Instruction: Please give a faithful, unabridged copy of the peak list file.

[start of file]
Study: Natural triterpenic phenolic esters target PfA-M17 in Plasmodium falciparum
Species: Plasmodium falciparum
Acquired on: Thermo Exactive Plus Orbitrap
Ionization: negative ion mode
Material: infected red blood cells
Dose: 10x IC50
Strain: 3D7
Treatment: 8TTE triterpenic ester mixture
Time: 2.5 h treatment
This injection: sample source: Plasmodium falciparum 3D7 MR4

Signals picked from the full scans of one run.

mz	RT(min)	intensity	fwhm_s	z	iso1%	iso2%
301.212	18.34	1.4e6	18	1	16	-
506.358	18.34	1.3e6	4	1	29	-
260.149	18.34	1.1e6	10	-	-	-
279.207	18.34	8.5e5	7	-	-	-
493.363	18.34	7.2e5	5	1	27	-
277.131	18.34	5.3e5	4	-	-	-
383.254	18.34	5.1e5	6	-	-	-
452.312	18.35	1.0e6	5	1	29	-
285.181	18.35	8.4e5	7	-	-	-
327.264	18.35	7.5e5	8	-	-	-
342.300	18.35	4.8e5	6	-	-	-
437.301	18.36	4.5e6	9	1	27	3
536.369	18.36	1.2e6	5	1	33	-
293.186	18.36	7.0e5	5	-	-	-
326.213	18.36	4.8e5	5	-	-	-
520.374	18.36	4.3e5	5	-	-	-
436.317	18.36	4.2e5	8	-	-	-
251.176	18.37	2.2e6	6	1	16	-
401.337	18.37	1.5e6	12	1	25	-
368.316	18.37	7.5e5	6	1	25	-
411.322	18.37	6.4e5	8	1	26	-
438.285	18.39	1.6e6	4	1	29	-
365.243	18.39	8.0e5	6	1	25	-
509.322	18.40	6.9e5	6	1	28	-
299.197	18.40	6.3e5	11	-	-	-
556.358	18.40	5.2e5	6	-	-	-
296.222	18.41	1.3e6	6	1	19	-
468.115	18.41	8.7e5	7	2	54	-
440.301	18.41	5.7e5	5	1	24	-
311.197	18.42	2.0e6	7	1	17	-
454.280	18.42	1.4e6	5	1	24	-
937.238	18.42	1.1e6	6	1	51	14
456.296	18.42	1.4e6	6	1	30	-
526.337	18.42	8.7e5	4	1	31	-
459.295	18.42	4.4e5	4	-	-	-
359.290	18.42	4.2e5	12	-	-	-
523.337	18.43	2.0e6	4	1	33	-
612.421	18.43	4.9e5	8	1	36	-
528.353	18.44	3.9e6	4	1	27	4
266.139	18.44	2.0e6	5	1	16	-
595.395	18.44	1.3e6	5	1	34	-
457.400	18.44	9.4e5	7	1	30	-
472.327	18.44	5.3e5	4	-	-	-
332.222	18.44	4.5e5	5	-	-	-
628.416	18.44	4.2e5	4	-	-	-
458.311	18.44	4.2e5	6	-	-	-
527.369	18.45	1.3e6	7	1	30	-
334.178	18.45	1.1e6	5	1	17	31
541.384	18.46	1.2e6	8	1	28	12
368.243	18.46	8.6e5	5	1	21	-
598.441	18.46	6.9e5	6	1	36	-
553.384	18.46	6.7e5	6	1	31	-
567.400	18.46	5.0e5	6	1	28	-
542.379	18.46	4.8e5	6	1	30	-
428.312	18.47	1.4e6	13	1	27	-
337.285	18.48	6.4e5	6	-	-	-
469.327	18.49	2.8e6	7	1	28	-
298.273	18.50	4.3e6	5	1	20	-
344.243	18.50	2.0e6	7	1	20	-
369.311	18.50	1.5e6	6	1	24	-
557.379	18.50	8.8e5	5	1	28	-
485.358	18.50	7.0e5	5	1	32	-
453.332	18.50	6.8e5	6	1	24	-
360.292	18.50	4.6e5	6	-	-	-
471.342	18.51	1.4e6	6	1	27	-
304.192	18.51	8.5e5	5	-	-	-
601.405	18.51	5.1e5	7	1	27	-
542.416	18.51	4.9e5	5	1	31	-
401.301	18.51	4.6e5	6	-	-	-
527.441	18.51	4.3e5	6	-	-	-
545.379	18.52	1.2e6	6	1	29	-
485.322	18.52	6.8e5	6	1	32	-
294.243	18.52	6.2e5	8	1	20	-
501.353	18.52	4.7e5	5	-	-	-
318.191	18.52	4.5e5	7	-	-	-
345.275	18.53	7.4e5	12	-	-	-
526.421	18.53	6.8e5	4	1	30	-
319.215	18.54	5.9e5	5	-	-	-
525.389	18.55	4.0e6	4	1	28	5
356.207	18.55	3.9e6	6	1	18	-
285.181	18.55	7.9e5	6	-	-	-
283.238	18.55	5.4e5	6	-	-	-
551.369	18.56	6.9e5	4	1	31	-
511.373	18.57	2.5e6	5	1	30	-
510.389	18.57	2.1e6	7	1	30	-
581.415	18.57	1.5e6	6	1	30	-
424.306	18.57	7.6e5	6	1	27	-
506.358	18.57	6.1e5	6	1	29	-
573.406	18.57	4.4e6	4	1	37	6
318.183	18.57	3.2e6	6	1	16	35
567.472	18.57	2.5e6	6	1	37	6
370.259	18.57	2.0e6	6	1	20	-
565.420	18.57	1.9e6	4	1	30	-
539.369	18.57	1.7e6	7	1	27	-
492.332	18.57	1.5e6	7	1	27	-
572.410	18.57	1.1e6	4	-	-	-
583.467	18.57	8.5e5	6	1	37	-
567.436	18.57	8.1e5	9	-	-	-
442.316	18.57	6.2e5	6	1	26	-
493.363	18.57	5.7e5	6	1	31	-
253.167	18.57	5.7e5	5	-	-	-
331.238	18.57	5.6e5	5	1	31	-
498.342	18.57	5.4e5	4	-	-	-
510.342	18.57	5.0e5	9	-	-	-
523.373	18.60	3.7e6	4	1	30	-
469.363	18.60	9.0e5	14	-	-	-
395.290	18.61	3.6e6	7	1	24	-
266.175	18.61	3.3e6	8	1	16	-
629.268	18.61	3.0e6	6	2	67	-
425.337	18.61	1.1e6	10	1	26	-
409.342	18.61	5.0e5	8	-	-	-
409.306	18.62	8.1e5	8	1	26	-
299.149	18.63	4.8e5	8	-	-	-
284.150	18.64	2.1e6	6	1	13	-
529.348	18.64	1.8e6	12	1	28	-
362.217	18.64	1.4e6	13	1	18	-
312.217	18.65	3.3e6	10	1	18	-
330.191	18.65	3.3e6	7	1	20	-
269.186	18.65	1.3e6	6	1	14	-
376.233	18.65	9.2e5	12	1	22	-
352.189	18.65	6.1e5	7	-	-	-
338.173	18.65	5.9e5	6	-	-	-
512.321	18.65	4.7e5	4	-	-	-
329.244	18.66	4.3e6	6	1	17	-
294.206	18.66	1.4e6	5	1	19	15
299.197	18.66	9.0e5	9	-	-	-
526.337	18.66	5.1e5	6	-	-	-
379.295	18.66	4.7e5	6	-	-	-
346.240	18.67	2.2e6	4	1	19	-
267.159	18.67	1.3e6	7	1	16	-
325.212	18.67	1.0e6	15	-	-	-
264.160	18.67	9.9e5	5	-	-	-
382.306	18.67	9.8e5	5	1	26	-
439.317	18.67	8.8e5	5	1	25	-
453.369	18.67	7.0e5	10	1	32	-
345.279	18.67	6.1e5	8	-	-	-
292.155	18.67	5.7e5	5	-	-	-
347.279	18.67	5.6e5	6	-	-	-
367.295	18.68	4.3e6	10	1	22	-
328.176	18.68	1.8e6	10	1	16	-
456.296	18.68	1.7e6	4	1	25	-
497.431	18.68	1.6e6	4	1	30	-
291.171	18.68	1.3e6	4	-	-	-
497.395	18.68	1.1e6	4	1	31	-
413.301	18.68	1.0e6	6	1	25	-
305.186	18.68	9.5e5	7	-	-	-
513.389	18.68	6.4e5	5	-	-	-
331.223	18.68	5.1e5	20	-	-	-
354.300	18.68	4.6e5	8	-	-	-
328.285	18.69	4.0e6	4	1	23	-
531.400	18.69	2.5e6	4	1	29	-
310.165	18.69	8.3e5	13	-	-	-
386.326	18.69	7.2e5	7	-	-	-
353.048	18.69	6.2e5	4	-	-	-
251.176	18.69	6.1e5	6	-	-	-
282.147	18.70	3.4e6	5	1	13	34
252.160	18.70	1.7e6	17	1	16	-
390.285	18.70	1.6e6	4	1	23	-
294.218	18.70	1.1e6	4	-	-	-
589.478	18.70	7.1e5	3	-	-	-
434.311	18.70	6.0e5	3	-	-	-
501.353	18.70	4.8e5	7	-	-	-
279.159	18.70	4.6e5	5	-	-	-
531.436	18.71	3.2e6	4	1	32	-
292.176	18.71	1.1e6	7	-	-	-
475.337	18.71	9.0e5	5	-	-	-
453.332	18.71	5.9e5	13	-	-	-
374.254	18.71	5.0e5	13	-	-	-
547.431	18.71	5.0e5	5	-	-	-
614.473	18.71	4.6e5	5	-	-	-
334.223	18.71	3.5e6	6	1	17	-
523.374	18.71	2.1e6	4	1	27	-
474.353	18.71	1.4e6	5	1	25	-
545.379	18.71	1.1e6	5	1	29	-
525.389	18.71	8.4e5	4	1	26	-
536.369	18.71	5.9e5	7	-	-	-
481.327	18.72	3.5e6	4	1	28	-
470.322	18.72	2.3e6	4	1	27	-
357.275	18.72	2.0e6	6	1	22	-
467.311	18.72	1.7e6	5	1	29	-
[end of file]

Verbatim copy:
Study: Natural triterpenic phenolic esters target PfA-M17 in Plasmodium falciparum
Species: Plasmodium falciparum
Acquired on: Thermo Exactive Plus Orbitrap
Ionization: negative ion mode
Material: infected red blood cells
Dose: 10x IC50
Strain: 3D7
Treatment: 8TTE triterpenic ester mixture
Time: 2.5 h treatment
This injection: sample source: Plasmodium falciparum 3D7 MR4

Signals picked from the full scans of one run.

mz	RT(min)	intensity	fwhm_s	z	iso1%	iso2%
301.212	18.34	1.4e6	18	1	16	-
506.358	18.34	1.3e6	4	1	29	-
260.149	18.34	1.1e6	10	-	-	-
279.207	18.34	8.5e5	7	-	-	-
493.363	18.34	7.2e5	5	1	27	-
277.131	18.34	5.3e5	4	-	-	-
383.254	18.34	5.1e5	6	-	-	-
452.312	18.35	1.0e6	5	1	29	-
285.181	18.35	8.4e5	7	-	-	-
327.264	18.35	7.5e5	8	-	-	-
342.300	18.35	4.8e5	6	-	-	-
437.301	18.36	4.5e6	9	1	27	3
536.369	18.36	1.2e6	5	1	33	-
293.186	18.36	7.0e5	5	-	-	-
326.213	18.36	4.8e5	5	-	-	-
520.374	18.36	4.3e5	5	-	-	-
436.317	18.36	4.2e5	8	-	-	-
251.176	18.37	2.2e6	6	1	16	-
401.337	18.37	1.5e6	12	1	25	-
368.316	18.37	7.5e5	6	1	25	-
411.322	18.37	6.4e5	8	1	26	-
438.285	18.39	1.6e6	4	1	29	-
365.243	18.39	8.0e5	6	1	25	-
509.322	18.40	6.9e5	6	1	28	-
299.197	18.40	6.3e5	11	-	-	-
556.358	18.40	5.2e5	6	-	-	-
296.222	18.41	1.3e6	6	1	19	-
468.115	18.41	8.7e5	7	2	54	-
440.301	18.41	5.7e5	5	1	24	-
311.197	18.42	2.0e6	7	1	17	-
454.280	18.42	1.4e6	5	1	24	-
937.238	18.42	1.1e6	6	1	51	14
456.296	18.42	1.4e6	6	1	30	-
526.337	18.42	8.7e5	4	1	31	-
459.295	18.42	4.4e5	4	-	-	-
359.290	18.42	4.2e5	12	-	-	-
523.337	18.43	2.0e6	4	1	33	-
612.421	18.43	4.9e5	8	1	36	-
528.353	18.44	3.9e6	4	1	27	4
266.139	18.44	2.0e6	5	1	16	-
595.395	18.44	1.3e6	5	1	34	-
457.400	18.44	9.4e5	7	1	30	-
472.327	18.44	5.3e5	4	-	-	-
332.222	18.44	4.5e5	5	-	-	-
628.416	18.44	4.2e5	4	-	-	-
458.311	18.44	4.2e5	6	-	-	-
527.369	18.45	1.3e6	7	1	30	-
334.178	18.45	1.1e6	5	1	17	31
541.384	18.46	1.2e6	8	1	28	12
368.243	18.46	8.6e5	5	1	21	-
598.441	18.46	6.9e5	6	1	36	-
553.384	18.46	6.7e5	6	1	31	-
567.400	18.46	5.0e5	6	1	28	-
542.379	18.46	4.8e5	6	1	30	-
428.312	18.47	1.4e6	13	1	27	-
337.285	18.48	6.4e5	6	-	-	-
469.327	18.49	2.8e6	7	1	28	-
298.273	18.50	4.3e6	5	1	20	-
344.243	18.50	2.0e6	7	1	20	-
369.311	18.50	1.5e6	6	1	24	-
557.379	18.50	8.8e5	5	1	28	-
485.358	18.50	7.0e5	5	1	32	-
453.332	18.50	6.8e5	6	1	24	-
360.292	18.50	4.6e5	6	-	-	-
471.342	18.51	1.4e6	6	1	27	-
304.192	18.51	8.5e5	5	-	-	-
601.405	18.51	5.1e5	7	1	27	-
542.416	18.51	4.9e5	5	1	31	-
401.301	18.51	4.6e5	6	-	-	-
527.441	18.51	4.3e5	6	-	-	-
545.379	18.52	1.2e6	6	1	29	-
485.322	18.52	6.8e5	6	1	32	-
294.243	18.52	6.2e5	8	1	20	-
501.353	18.52	4.7e5	5	-	-	-
318.191	18.52	4.5e5	7	-	-	-
345.275	18.53	7.4e5	12	-	-	-
526.421	18.53	6.8e5	4	1	30	-
319.215	18.54	5.9e5	5	-	-	-
525.389	18.55	4.0e6	4	1	28	5
356.207	18.55	3.9e6	6	1	18	-
285.181	18.55	7.9e5	6	-	-	-
283.238	18.55	5.4e5	6	-	-	-
551.369	18.56	6.9e5	4	1	31	-
511.373	18.57	2.5e6	5	1	30	-
510.389	18.57	2.1e6	7	1	30	-
581.415	18.57	1.5e6	6	1	30	-
424.306	18.57	7.6e5	6	1	27	-
506.358	18.57	6.1e5	6	1	29	-
573.406	18.57	4.4e6	4	1	37	6
318.183	18.57	3.2e6	6	1	16	35
567.472	18.57	2.5e6	6	1	37	6
370.259	18.57	2.0e6	6	1	20	-
565.420	18.57	1.9e6	4	1	30	-
539.369	18.57	1.7e6	7	1	27	-
492.332	18.57	1.5e6	7	1	27	-
572.410	18.57	1.1e6	4	-	-	-
583.467	18.57	8.5e5	6	1	37	-
567.436	18.57	8.1e5	9	-	-	-
442.316	18.57	6.2e5	6	1	26	-
493.363	18.57	5.7e5	6	1	31	-
253.167	18.57	5.7e5	5	-	-	-
331.238	18.57	5.6e5	5	1	31	-
498.342	18.57	5.4e5	4	-	-	-
510.342	18.57	5.0e5	9	-	-	-
523.373	18.60	3.7e6	4	1	30	-
469.363	18.60	9.0e5	14	-	-	-
395.290	18.61	3.6e6	7	1	24	-
266.175	18.61	3.3e6	8	1	16	-
629.268	18.61	3.0e6	6	2	67	-
425.337	18.61	1.1e6	10	1	26	-
409.342	18.61	5.0e5	8	-	-	-
409.306	18.62	8.1e5	8	1	26	-
299.149	18.63	4.8e5	8	-	-	-
284.150	18.64	2.1e6	6	1	13	-
529.348	18.64	1.8e6	12	1	28	-
362.217	18.64	1.4e6	13	1	18	-
312.217	18.65	3.3e6	10	1	18	-
330.191	18.65	3.3e6	7	1	20	-
269.186	18.65	1.3e6	6	1	14	-
376.233	18.65	9.2e5	12	1	22	-
352.189	18.65	6.1e5	7	-	-	-
338.173	18.65	5.9e5	6	-	-	-
512.321	18.65	4.7e5	4	-	-	-
329.244	18.66	4.3e6	6	1	17	-
294.206	18.66	1.4e6	5	1	19	15
299.197	18.66	9.0e5	9	-	-	-
526.337	18.66	5.1e5	6	-	-	-
379.295	18.66	4.7e5	6	-	-	-
346.240	18.67	2.2e6	4	1	19	-
267.159	18.67	1.3e6	7	1	16	-
325.212	18.67	1.0e6	15	-	-	-
264.160	18.67	9.9e5	5	-	-	-
382.306	18.67	9.8e5	5	1	26	-
439.317	18.67	8.8e5	5	1	25	-
453.369	18.67	7.0e5	10	1	32	-
345.279	18.67	6.1e5	8	-	-	-
292.155	18.67	5.7e5	5	-	-	-
347.279	18.67	5.6e5	6	-	-	-
367.295	18.68	4.3e6	10	1	22	-
328.176	18.68	1.8e6	10	1	16	-
456.296	18.68	1.7e6	4	1	25	-
497.431	18.68	1.6e6	4	1	30	-
291.171	18.68	1.3e6	4	-	-	-
497.395	18.68	1.1e6	4	1	31	-
413.301	18.68	1.0e6	6	1	25	-
305.186	18.68	9.5e5	7	-	-	-
513.389	18.68	6.4e5	5	-	-	-
331.223	18.68	5.1e5	20	-	-	-
354.300	18.68	4.6e5	8	-	-	-
328.285	18.69	4.0e6	4	1	23	-
531.400	18.69	2.5e6	4	1	29	-
310.165	18.69	8.3e5	13	-	-	-
386.326	18.69	7.2e5	7	-	-	-
353.048	18.69	6.2e5	4	-	-	-
251.176	18.69	6.1e5	6	-	-	-
282.147	18.70	3.4e6	5	1	13	34
252.160	18.70	1.7e6	17	1	16	-
390.285	18.70	1.6e6	4	1	23	-
294.218	18.70	1.1e6	4	-	-	-
589.478	18.70	7.1e5	3	-	-	-
434.311	18.70	6.0e5	3	-	-	-
501.353	18.70	4.8e5	7	-	-	-
279.159	18.70	4.6e5	5	-	-	-
531.436	18.71	3.2e6	4	1	32	-
292.176	18.71	1.1e6	7	-	-	-
475.337	18.71	9.0e5	5	-	-	-
453.332	18.71	5.9e5	13	-	-	-
374.254	18.71	5.0e5	13	-	-	-
547.431	18.71	5.0e5	5	-	-	-
614.473	18.71	4.6e5	5	-	-	-
334.223	18.71	3.5e6	6	1	17	-
523.374	18.71	2.1e6	4	1	27	-
474.353	18.71	1.4e6	5	1	25	-
545.379	18.71	1.1e6	5	1	29	-
525.389	18.71	8.4e5	4	1	26	-
536.369	18.71	5.9e5	7	-	-	-
481.327	18.72	3.5e6	4	1	28	-
470.322	18.72	2.3e6	4	1	27	-
357.275	18.72	2.0e6	6	1	22	-
467.311	18.72	1.7e6	5	1	29	-